Dutch Flow Exercise

By Keith Scarlett

This activity works on technical and tactical aspects of finishing, passing, attacking in a 1v1 situation and goalkeeping.

Field length is 44 yards (length of the penalty area). Width is from the edge/corner of the penalty area to the midfield line. Two flags should be placed in the middle of each end line to be used as goals. 4 additional cones should be placed equidistant from each corner-flag (goal-post) and each corner cone on the end lines; per the diagram.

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Each goal should have a goalkeeper in it whom is playing full-out and the balls should be split into two groups and placed opposite each other at a diagonal on each end-line; per the diagram.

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The players break into four separate groups and each group goes to one of the four cones one the end lines.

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This is an ever-evolving activity; fast-paced “flowing” activity that will seem chaotic to those looking in from the outside, but will be quite organized to the players involved.

Here’s how it works:
The first player in each line is going to face the first player in the line directly opposite them on the other end-line in a 1v1 battle to goal. The player in the line who has the ball will serve the ball the length of the field to the first player in the opposite line (the line on the other end-line who does not have the balls) who should be checking forward to receive the ball in preparation of attacking the server 1v1 in an attempt to break them for a chance on goal. The server becomes the defender and is attempting to deny the attacker (receiver) a clean look at the goal. The defender should be playing full-out and should tackle and/or blow-up the play if the opportunity arises.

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While this is happening on one side, it is also occurring on the other side simultaneously.
The goal which each attacker (receiver) is attacking and each defender (server) is defending) is the goal which is located on the same end line that the ball began on (the end line the ball was served from).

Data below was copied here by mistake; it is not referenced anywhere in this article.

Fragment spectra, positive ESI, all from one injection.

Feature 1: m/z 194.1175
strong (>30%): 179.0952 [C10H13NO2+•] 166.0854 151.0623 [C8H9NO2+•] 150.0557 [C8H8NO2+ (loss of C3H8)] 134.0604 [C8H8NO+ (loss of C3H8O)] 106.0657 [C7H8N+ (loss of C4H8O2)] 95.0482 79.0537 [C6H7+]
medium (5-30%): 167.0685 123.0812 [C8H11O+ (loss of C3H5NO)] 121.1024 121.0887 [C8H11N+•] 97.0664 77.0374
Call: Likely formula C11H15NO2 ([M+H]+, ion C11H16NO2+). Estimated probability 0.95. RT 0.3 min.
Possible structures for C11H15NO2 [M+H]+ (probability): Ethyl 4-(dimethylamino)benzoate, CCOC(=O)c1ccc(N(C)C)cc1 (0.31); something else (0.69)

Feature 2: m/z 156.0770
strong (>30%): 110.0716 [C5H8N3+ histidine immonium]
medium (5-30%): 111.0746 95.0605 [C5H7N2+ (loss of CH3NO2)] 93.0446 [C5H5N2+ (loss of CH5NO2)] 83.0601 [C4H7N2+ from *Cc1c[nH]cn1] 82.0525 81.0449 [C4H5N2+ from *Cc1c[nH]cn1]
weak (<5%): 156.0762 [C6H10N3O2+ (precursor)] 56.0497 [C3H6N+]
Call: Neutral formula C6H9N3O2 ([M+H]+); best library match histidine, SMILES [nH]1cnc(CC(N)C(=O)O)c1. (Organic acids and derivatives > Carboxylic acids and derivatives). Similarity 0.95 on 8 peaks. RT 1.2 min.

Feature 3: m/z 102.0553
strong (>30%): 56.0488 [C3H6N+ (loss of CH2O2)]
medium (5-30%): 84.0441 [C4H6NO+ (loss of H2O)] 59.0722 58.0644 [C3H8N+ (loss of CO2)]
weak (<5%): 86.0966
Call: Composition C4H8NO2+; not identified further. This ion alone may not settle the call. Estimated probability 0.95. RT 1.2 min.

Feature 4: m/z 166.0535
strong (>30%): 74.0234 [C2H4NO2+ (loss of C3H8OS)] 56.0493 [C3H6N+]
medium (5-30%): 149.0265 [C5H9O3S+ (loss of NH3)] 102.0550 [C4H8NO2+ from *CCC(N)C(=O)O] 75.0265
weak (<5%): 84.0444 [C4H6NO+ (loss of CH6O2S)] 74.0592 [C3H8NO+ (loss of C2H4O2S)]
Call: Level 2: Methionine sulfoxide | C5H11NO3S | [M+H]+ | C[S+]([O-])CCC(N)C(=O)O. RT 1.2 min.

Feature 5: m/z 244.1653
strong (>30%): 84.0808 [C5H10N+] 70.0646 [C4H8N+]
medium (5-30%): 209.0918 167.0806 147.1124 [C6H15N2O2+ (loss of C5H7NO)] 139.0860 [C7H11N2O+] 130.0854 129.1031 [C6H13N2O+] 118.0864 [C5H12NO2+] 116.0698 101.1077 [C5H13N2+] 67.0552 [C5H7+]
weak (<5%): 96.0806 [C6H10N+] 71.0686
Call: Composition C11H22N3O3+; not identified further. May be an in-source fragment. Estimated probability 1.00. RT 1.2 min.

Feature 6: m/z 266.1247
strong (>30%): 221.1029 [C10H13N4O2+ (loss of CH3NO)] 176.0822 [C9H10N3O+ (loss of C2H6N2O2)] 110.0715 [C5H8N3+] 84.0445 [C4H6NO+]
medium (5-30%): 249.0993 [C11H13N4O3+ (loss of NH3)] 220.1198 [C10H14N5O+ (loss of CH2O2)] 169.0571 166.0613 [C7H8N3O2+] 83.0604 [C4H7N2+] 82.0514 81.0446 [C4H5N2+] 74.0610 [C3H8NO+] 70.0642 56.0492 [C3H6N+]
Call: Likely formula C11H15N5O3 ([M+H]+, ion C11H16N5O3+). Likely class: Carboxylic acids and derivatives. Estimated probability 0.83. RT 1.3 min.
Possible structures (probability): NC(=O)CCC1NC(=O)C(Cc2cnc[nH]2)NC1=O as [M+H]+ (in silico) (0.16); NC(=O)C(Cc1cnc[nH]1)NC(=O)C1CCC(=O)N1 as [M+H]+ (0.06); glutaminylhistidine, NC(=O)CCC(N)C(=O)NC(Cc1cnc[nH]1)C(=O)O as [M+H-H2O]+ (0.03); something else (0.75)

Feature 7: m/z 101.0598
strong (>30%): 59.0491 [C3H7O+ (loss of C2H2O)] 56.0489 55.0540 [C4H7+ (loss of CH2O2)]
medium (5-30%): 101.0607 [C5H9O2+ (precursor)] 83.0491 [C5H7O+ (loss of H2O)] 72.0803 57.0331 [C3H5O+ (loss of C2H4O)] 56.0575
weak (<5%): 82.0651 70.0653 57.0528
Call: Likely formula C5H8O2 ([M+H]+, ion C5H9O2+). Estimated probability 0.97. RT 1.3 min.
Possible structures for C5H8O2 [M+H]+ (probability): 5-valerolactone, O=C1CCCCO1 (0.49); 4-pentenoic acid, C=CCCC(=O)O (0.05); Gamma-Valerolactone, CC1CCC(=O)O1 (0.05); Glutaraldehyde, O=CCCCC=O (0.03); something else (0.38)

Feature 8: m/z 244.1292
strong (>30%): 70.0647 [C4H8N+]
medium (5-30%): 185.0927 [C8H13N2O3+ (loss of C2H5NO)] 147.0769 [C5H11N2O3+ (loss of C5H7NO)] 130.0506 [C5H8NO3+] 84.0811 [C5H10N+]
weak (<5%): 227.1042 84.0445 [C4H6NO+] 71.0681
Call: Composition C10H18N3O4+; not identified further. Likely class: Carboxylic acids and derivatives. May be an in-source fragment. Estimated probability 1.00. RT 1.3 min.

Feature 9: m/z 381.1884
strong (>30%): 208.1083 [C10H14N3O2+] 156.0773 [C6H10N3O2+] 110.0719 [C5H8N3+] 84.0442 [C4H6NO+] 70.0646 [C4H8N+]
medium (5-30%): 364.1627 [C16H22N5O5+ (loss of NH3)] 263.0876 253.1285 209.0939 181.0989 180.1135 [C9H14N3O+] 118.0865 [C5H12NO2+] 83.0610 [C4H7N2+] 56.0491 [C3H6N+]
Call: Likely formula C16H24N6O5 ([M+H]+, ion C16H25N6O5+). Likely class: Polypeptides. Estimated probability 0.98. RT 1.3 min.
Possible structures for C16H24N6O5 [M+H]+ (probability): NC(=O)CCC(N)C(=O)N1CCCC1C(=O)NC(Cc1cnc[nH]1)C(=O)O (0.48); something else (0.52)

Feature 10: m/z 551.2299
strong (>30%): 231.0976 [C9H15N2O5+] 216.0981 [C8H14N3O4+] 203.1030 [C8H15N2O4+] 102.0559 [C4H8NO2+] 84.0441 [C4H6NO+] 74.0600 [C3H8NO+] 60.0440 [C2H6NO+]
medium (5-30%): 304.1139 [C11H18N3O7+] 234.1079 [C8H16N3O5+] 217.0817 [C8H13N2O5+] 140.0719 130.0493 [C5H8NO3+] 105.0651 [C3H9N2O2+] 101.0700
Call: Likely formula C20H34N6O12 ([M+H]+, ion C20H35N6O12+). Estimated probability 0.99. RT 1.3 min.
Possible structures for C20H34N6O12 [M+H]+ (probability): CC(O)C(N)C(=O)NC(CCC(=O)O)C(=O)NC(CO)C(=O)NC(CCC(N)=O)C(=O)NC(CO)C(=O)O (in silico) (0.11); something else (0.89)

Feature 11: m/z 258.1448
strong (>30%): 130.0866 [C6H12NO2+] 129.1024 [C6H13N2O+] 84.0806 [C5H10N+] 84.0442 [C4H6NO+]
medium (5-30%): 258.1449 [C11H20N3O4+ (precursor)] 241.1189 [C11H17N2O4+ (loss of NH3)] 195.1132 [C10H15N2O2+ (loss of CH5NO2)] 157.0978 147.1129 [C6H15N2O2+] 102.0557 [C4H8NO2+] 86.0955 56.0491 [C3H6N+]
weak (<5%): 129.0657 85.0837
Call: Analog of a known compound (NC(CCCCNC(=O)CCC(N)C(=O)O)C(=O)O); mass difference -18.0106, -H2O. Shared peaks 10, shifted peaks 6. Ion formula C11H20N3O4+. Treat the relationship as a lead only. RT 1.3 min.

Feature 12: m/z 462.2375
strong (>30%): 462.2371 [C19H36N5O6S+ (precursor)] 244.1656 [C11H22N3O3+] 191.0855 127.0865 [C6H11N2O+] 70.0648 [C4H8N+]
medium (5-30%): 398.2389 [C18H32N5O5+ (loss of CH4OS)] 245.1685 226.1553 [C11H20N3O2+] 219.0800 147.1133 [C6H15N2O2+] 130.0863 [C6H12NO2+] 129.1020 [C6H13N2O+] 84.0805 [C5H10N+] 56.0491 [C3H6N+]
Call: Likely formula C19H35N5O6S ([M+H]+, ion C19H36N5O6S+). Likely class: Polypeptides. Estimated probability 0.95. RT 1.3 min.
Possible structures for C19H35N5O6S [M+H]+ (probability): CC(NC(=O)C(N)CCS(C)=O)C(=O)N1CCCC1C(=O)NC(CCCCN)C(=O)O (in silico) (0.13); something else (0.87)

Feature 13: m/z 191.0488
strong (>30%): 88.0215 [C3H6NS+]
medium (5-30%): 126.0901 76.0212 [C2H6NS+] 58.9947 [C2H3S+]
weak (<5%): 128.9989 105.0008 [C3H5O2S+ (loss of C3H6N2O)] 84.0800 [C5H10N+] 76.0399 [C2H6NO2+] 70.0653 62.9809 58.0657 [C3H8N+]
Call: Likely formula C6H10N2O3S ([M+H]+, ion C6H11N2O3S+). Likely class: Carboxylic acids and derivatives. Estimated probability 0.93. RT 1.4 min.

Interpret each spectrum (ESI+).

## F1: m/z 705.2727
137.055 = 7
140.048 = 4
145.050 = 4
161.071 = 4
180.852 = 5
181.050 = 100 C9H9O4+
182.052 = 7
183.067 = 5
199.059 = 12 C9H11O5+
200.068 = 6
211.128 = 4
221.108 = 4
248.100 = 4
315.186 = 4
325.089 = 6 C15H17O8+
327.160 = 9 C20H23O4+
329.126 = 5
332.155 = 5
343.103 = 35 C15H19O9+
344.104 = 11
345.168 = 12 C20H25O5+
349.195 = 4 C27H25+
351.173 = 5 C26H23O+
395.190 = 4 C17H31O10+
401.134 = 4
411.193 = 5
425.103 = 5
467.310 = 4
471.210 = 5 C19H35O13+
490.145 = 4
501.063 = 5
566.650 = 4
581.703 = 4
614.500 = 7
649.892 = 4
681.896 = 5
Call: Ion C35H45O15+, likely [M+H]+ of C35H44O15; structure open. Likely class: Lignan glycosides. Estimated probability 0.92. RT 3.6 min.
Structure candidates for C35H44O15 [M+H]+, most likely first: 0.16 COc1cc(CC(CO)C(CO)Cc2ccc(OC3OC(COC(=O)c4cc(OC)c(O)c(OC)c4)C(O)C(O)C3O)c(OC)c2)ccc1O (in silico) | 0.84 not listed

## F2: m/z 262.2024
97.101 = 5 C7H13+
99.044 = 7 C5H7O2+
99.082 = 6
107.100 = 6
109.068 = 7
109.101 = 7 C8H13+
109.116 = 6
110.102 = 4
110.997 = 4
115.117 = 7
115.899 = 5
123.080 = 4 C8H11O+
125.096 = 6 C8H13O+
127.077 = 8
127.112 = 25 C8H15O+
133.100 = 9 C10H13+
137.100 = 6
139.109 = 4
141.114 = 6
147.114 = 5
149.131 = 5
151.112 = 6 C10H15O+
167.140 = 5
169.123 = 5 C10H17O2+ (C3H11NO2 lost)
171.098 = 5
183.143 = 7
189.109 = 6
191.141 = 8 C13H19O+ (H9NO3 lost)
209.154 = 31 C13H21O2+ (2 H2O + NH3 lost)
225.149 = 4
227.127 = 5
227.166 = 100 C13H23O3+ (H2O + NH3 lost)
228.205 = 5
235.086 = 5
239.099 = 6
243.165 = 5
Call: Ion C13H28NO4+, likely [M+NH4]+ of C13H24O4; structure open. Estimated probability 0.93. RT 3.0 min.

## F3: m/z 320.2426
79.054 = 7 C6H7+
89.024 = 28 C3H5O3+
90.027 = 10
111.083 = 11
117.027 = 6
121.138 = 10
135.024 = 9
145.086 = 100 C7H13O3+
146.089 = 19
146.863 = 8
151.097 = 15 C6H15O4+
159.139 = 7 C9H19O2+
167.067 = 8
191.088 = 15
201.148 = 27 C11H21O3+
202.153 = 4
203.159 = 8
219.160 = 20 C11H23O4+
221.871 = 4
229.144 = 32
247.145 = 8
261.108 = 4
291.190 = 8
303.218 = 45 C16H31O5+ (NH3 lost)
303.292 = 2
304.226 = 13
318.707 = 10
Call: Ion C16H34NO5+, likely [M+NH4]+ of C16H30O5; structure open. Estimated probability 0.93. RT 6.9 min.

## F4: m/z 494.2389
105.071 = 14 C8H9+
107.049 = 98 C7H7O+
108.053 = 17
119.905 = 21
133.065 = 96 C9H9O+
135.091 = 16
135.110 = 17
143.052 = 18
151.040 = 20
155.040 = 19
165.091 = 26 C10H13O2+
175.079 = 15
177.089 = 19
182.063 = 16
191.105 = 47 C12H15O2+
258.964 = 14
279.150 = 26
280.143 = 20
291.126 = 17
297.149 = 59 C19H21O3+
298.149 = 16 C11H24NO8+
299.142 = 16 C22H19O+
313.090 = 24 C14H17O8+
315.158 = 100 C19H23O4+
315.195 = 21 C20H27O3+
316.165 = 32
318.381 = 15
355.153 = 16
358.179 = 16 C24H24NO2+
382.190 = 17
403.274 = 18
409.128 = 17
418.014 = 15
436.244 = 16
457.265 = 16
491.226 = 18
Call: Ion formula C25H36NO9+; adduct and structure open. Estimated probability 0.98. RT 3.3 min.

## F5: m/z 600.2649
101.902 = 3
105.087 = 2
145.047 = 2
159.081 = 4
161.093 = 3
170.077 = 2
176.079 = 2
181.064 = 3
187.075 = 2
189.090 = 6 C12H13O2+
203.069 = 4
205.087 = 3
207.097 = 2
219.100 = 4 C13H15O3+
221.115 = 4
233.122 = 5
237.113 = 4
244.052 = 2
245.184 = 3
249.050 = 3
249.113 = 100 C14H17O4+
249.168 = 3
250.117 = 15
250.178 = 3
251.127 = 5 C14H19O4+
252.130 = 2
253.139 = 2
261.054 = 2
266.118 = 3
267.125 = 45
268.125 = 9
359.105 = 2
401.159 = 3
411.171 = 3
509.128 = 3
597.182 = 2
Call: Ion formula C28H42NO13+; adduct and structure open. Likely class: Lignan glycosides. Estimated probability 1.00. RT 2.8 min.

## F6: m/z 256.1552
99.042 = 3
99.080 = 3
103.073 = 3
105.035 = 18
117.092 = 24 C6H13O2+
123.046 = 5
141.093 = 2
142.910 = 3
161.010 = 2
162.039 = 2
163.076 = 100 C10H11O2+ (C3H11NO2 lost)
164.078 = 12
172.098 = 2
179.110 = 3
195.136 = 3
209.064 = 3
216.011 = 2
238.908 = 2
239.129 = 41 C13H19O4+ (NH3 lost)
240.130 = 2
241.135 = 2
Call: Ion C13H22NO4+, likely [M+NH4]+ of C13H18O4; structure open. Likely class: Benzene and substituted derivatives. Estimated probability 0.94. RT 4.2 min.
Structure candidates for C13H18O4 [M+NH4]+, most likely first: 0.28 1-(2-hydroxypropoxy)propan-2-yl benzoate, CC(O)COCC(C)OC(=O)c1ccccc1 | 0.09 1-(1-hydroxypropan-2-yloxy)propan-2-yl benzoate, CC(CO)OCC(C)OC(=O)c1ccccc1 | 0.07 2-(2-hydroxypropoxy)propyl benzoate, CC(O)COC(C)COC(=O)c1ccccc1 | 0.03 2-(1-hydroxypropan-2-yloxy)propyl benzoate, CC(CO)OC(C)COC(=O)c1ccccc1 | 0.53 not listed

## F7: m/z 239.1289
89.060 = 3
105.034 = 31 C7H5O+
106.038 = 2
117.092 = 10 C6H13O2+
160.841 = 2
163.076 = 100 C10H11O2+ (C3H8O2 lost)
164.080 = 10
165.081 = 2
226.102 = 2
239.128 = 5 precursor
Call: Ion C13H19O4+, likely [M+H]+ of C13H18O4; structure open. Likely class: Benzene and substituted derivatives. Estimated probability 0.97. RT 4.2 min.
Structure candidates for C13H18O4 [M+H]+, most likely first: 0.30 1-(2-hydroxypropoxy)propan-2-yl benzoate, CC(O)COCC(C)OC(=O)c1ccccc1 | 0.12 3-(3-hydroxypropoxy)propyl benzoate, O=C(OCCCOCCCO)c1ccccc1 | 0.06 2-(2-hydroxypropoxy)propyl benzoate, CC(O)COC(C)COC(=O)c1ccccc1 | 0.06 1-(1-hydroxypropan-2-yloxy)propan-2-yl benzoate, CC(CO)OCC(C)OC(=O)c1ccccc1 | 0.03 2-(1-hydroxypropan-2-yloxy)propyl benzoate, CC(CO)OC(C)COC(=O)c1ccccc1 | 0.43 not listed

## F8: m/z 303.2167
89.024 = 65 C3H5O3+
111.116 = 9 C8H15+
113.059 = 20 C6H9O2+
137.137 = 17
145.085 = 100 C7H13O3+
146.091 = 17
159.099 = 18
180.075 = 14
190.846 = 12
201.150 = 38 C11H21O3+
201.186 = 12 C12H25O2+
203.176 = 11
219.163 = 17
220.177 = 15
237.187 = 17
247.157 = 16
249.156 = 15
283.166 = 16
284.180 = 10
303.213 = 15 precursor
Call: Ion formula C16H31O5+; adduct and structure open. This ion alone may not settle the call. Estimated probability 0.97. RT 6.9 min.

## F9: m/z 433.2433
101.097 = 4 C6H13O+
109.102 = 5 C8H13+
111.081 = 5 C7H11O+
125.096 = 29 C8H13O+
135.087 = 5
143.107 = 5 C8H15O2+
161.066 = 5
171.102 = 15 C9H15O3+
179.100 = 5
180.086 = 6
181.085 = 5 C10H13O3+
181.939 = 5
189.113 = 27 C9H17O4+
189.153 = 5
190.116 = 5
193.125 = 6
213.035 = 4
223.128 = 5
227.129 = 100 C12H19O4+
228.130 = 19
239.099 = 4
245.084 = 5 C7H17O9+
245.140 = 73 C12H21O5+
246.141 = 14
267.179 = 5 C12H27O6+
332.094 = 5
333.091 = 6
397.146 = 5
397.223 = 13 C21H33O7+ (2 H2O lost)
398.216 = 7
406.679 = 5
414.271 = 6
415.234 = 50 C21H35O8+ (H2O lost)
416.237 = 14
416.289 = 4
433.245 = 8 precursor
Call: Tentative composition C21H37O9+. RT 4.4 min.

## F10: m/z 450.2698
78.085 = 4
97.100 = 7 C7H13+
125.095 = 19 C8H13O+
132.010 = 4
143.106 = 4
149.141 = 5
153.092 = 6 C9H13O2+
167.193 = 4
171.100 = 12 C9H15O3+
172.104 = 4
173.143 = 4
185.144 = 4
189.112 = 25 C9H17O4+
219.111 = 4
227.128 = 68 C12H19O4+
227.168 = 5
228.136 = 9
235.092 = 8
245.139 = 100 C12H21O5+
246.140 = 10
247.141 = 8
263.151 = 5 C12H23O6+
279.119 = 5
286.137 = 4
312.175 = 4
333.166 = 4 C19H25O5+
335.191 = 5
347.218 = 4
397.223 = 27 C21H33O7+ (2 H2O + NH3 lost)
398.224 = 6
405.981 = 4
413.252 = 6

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Players should rotate as follows: Server (1) to opposite end-line receiver (2) to same end line server (3) to opposite end line receiver (4). This would be a counter-clockwise rotation as seen in the diagram below.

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Coaching points:

  • The attacker needs to work at taking their shot from inside the sticks (goalposts).
  • The attacker’s first-touch is of the utmost importance. It needs to be towards the near-post, close enough that it does not carry to the defender, but still far enough away that it allows the attacker to run onto it and strike it one-time with their next touch if it is on.
  • The attacker should set-up their final touch (shooting-touch) at a 45 degree angle.

There are three options an attacker will face when in these 1 vs. 1 situations:
1.  The Defender will close down too slowly. When this occurs, the attacker should simply just take the shot!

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2.  The Defender will close down too quickly. When this occurs, the attacker should simply “tap” the ball by the defender, allow the defender’s momentum to carry them past and then take the shot! It is important that when the attacker does this that they set the ball-up at a 45 degree angle so they are able to quickly get the shot off.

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3.  The Defender closes down correctly. When this occurs and the attacker is unable to take the quick shot or to use the defender’s momentum against them, the attacker needs to pull the defender outside the near post and then cut the ball back inside at a 45 degree angle setting themselves up for a shot.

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  • 2 v 2: Server and the player immediately in line behind them step-put to defend the receiver and the player immediately behind them; who press forward and attack the same goal as in the 1 v 1 scenario.
  • 3 v 3: When progressing to these numbers only one ball should be used at a time and only one goal is attacked at a time. The goal that is attacked is still the same goal located on the end-line where the ball originated (where the ball was served from) but this time the ball alternates back-n-forth from each of the two different points of service.
  • To get the 3 v 3 numbers, two players will enter from the line that serves the ball and one player will enter from the other line located on the same end line of which the ball was served. These three will be the defenders.
  • The server has their choice of which of the two opposing lies they wish to serve to. The line that receives the ball will enter two players and the opposite line on that same end line will enter a third. These players will be the attackers.
  • Progress to 5v5. Once you’re at 5v5, let them loose and allow them to open-up and just play a small-sided match.

By Keith Scarlett, Assistant Women's Football Coach, Perth Glory FC
Twitter - @keithscarlett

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